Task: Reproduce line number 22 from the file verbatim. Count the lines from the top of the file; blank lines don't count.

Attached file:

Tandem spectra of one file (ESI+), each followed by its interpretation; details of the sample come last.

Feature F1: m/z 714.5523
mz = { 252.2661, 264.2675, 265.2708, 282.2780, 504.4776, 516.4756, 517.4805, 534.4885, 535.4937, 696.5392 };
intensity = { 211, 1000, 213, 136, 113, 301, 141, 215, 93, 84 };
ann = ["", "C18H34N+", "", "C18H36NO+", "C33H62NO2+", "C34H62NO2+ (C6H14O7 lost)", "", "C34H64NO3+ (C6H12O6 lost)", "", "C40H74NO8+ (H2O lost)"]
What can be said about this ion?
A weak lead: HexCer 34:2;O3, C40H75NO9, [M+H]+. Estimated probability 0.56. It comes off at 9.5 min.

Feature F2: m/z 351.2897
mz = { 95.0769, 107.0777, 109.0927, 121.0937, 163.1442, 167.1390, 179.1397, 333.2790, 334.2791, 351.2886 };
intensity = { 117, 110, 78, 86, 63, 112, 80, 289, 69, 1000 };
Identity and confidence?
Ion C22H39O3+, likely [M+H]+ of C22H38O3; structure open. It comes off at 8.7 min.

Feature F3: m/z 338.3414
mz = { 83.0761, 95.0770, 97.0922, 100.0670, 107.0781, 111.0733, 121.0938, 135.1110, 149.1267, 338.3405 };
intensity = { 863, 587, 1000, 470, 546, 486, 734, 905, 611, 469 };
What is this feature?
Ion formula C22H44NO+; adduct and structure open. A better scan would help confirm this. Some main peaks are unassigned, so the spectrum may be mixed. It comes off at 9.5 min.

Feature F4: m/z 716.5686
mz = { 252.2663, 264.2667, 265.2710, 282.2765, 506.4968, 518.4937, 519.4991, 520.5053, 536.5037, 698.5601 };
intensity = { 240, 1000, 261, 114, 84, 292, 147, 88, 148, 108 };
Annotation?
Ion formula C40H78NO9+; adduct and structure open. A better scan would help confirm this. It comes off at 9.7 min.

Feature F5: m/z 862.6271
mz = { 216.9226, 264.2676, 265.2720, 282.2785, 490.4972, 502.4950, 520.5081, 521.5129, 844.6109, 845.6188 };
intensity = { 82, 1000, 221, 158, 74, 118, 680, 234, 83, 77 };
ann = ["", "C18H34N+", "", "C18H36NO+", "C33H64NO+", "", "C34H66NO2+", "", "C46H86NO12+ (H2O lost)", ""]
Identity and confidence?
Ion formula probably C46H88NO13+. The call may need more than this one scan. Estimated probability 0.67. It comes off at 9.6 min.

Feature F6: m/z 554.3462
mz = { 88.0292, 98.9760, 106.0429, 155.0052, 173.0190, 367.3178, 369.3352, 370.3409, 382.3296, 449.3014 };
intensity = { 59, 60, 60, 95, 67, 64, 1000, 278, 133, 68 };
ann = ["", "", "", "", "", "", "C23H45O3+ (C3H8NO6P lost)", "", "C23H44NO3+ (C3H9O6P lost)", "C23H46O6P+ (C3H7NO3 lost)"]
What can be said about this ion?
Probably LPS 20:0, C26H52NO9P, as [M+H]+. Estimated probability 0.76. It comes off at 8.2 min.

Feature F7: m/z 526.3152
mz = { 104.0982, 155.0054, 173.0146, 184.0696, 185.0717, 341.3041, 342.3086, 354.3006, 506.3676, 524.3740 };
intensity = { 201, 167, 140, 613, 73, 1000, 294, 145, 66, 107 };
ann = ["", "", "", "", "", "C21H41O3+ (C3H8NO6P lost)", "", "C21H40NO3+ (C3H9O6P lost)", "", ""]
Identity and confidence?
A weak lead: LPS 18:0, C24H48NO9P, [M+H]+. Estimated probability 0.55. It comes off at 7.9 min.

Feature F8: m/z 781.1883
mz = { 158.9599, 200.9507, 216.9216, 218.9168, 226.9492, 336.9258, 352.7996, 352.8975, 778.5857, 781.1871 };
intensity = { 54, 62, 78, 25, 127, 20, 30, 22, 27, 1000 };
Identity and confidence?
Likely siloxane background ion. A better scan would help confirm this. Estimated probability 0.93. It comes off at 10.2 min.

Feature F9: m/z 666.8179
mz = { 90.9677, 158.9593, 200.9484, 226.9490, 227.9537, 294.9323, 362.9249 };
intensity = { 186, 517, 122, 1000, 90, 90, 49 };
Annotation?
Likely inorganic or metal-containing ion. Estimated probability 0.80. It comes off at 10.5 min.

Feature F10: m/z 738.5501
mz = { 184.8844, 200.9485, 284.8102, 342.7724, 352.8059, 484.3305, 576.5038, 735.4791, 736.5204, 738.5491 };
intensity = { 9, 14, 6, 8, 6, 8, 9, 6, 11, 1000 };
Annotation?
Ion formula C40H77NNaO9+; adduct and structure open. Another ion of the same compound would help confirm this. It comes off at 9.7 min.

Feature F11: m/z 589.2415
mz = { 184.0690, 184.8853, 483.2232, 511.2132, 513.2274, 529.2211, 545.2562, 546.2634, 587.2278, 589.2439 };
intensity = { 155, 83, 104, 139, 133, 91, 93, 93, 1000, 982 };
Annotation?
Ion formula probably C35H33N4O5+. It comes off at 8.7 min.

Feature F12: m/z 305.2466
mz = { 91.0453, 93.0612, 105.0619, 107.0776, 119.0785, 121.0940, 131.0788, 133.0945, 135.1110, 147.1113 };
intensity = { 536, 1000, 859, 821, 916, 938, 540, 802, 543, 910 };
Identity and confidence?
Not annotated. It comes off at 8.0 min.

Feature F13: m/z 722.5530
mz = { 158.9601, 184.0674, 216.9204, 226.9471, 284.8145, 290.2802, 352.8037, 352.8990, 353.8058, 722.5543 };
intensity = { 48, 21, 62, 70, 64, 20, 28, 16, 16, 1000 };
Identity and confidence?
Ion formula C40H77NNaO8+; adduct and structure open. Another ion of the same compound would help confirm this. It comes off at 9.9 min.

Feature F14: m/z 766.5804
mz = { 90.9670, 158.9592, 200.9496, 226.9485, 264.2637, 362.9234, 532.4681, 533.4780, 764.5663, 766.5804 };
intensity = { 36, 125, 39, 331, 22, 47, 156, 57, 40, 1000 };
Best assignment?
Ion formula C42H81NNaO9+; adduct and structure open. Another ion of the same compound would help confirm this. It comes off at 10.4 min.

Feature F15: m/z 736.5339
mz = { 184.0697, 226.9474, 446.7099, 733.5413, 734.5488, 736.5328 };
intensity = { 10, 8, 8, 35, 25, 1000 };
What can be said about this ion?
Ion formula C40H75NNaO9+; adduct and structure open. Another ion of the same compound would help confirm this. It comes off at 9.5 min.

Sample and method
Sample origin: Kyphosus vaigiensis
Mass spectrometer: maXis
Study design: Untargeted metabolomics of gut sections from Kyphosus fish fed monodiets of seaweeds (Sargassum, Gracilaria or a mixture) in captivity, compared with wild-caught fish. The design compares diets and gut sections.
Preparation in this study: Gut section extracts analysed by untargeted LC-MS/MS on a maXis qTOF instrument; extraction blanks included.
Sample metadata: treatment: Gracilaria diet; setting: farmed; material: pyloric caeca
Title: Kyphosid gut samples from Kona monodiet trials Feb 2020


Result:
Ion formula C40H78NO9+; adduct and structure open. A better scan would help confirm this. It comes off at 9.7 min.